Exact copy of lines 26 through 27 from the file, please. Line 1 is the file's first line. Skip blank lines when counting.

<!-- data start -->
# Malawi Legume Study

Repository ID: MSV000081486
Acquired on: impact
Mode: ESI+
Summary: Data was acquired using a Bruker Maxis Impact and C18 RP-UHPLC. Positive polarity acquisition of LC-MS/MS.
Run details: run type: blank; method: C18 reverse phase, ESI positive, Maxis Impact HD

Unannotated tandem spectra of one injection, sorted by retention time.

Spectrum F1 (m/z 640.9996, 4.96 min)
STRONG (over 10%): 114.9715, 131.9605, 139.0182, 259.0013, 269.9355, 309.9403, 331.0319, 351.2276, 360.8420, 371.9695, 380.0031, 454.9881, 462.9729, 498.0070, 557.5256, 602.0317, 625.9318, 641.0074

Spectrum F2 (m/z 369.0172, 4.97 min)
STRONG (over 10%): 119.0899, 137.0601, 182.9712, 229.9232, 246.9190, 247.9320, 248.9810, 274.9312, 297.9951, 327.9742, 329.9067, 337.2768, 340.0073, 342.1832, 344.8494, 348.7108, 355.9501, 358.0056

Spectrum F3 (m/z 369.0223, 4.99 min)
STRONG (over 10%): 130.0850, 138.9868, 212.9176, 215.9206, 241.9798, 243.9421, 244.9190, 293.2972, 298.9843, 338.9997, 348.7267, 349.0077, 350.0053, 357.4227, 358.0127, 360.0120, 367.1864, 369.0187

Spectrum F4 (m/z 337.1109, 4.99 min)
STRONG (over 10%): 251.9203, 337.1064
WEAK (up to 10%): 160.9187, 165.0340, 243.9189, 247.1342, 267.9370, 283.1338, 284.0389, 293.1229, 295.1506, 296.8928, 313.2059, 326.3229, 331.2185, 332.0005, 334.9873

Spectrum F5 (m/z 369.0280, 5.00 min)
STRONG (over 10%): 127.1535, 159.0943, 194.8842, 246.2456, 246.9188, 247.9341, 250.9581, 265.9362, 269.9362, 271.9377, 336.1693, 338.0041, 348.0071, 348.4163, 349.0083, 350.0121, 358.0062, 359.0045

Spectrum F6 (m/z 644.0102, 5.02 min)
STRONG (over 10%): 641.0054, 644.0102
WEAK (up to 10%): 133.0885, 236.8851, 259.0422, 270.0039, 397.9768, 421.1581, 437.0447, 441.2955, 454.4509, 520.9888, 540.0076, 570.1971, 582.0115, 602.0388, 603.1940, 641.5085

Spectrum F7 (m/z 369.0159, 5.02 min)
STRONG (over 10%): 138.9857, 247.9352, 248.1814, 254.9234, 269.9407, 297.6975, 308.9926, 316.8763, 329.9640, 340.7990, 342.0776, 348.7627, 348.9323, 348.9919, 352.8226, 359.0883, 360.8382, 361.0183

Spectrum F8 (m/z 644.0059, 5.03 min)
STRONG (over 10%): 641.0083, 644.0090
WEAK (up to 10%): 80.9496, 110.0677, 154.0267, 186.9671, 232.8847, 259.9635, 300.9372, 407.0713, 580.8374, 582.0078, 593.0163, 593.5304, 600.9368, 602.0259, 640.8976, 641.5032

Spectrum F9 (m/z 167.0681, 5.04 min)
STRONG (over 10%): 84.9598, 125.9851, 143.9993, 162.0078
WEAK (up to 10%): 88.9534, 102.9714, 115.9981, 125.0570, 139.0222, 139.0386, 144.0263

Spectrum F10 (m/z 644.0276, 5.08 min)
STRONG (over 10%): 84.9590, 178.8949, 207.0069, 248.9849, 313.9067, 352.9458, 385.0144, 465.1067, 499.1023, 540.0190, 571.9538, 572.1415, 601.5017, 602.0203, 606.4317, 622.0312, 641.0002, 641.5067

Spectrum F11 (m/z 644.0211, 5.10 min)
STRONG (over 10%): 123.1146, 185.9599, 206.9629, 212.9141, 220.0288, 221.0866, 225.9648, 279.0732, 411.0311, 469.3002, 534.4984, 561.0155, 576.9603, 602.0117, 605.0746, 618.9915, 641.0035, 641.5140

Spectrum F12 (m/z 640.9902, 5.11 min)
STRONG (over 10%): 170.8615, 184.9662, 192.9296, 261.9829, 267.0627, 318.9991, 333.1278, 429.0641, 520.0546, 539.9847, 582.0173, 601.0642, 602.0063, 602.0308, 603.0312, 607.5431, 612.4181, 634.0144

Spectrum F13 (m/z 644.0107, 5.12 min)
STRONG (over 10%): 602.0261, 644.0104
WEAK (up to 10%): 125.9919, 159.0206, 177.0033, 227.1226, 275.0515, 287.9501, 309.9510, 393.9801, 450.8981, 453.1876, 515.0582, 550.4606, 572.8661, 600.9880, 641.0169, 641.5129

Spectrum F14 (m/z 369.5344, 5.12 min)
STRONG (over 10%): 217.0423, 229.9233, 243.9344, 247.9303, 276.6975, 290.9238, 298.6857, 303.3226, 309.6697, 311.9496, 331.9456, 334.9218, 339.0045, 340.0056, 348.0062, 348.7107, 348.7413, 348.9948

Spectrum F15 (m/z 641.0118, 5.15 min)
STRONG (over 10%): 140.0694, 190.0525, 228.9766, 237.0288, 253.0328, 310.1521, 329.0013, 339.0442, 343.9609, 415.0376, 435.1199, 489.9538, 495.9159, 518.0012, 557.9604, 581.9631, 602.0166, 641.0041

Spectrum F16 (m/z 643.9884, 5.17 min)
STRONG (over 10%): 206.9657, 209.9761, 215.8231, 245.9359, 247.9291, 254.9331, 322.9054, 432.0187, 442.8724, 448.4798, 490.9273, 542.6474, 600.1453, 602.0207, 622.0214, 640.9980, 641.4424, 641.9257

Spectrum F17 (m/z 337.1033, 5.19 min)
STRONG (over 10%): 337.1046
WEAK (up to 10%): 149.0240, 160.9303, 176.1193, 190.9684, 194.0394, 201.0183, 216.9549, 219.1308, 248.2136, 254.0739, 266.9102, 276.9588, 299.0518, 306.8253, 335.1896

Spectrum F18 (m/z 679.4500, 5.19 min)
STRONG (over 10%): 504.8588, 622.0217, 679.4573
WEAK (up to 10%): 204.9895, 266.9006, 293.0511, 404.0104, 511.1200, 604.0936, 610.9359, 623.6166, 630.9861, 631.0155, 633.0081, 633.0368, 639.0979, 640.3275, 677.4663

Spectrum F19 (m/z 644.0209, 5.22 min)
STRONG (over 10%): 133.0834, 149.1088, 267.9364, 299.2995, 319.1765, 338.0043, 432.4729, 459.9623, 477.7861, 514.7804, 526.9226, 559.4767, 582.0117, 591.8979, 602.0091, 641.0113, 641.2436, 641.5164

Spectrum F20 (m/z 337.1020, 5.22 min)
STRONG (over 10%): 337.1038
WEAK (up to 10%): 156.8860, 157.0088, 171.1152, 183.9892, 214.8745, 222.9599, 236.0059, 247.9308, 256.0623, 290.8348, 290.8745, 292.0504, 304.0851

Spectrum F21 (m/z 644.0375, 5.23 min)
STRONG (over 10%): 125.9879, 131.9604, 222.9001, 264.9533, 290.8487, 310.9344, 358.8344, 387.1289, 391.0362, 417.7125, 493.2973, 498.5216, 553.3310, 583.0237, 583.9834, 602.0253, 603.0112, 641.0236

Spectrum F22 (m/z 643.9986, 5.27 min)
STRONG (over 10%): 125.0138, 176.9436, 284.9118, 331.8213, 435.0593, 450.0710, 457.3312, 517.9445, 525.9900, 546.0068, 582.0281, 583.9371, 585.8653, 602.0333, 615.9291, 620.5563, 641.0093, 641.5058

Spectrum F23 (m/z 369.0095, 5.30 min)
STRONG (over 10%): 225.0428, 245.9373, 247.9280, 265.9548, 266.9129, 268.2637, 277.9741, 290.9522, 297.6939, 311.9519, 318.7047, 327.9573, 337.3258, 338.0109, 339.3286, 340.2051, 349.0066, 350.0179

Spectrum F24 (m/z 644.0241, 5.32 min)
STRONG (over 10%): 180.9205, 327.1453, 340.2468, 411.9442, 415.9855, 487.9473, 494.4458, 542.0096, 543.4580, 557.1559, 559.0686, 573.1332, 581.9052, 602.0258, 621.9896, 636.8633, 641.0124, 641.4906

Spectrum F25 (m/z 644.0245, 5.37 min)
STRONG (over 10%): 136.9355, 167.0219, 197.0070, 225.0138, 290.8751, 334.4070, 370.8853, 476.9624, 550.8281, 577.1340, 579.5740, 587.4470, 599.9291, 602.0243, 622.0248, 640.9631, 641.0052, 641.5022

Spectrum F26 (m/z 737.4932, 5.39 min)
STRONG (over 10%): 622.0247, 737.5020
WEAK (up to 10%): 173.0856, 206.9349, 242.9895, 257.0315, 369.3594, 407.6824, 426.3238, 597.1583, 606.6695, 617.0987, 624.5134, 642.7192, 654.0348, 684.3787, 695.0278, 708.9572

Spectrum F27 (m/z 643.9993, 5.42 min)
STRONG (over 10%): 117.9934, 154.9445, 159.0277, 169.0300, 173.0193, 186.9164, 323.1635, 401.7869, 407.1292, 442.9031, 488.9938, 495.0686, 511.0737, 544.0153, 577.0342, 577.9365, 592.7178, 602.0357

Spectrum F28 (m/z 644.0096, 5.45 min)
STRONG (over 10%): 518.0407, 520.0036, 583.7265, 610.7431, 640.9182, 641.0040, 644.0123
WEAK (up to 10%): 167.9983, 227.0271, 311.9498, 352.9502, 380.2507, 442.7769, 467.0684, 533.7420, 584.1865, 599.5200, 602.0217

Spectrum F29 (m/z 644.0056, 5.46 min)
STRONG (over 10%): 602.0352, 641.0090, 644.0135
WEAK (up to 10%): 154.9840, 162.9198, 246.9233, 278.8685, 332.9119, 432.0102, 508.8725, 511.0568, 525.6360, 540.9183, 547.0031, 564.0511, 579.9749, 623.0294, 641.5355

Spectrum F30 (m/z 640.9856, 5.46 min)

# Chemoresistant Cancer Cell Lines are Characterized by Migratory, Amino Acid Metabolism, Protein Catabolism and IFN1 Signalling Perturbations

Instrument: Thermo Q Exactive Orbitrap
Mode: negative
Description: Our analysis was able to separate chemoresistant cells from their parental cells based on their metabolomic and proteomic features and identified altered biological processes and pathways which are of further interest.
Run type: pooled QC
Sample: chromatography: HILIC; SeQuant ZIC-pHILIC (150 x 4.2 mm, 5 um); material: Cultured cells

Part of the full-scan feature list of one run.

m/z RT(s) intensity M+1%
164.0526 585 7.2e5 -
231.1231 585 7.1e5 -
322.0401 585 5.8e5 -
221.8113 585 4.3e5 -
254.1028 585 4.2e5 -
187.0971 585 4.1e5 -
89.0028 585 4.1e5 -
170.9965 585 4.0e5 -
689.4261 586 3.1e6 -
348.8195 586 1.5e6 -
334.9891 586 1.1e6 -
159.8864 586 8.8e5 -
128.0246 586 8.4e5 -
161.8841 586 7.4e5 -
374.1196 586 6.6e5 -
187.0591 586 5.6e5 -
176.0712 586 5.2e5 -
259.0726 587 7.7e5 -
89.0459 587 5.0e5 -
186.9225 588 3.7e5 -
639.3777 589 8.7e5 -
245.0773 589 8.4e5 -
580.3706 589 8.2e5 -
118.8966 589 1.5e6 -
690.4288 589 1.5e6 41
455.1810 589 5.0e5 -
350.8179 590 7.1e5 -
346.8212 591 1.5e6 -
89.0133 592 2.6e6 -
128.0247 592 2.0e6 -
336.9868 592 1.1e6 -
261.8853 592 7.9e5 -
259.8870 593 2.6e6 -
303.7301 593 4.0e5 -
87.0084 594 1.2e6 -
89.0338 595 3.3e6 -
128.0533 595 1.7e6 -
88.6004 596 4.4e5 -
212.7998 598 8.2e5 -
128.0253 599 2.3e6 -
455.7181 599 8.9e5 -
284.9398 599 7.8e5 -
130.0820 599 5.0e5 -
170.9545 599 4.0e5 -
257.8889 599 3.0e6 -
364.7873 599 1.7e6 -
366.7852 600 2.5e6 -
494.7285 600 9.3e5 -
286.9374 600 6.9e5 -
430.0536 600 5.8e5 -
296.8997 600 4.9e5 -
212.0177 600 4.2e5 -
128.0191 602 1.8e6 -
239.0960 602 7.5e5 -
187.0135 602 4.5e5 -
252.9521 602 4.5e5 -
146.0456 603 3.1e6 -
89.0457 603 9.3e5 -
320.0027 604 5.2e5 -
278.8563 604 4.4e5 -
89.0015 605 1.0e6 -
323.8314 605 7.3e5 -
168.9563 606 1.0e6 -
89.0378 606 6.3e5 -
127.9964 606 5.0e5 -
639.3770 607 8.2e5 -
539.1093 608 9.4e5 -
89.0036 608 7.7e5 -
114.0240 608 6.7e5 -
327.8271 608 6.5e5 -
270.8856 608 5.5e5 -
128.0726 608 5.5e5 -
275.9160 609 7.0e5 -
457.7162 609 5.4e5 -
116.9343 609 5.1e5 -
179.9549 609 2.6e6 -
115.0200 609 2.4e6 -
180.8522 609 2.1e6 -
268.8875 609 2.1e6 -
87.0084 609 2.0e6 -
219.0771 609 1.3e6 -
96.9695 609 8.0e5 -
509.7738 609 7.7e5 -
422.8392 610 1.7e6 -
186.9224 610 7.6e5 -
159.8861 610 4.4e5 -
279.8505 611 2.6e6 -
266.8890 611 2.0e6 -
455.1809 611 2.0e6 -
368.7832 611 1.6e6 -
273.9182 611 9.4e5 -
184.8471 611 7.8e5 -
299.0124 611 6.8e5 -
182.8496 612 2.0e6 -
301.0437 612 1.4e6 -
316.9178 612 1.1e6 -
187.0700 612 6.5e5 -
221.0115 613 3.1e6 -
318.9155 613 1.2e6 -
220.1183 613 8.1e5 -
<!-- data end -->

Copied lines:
WEAK (up to 10%): 80.9496, 110.0677, 154.0267, 186.9671, 232.8847, 259.9635, 300.9372, 407.0713, 580.8374, 582.0078, 593.0163, 593.5304, 600.9368, 602.0259, 640.8976, 641.5032

Spectrum F9 (m/z 167.0681, 5.04 min)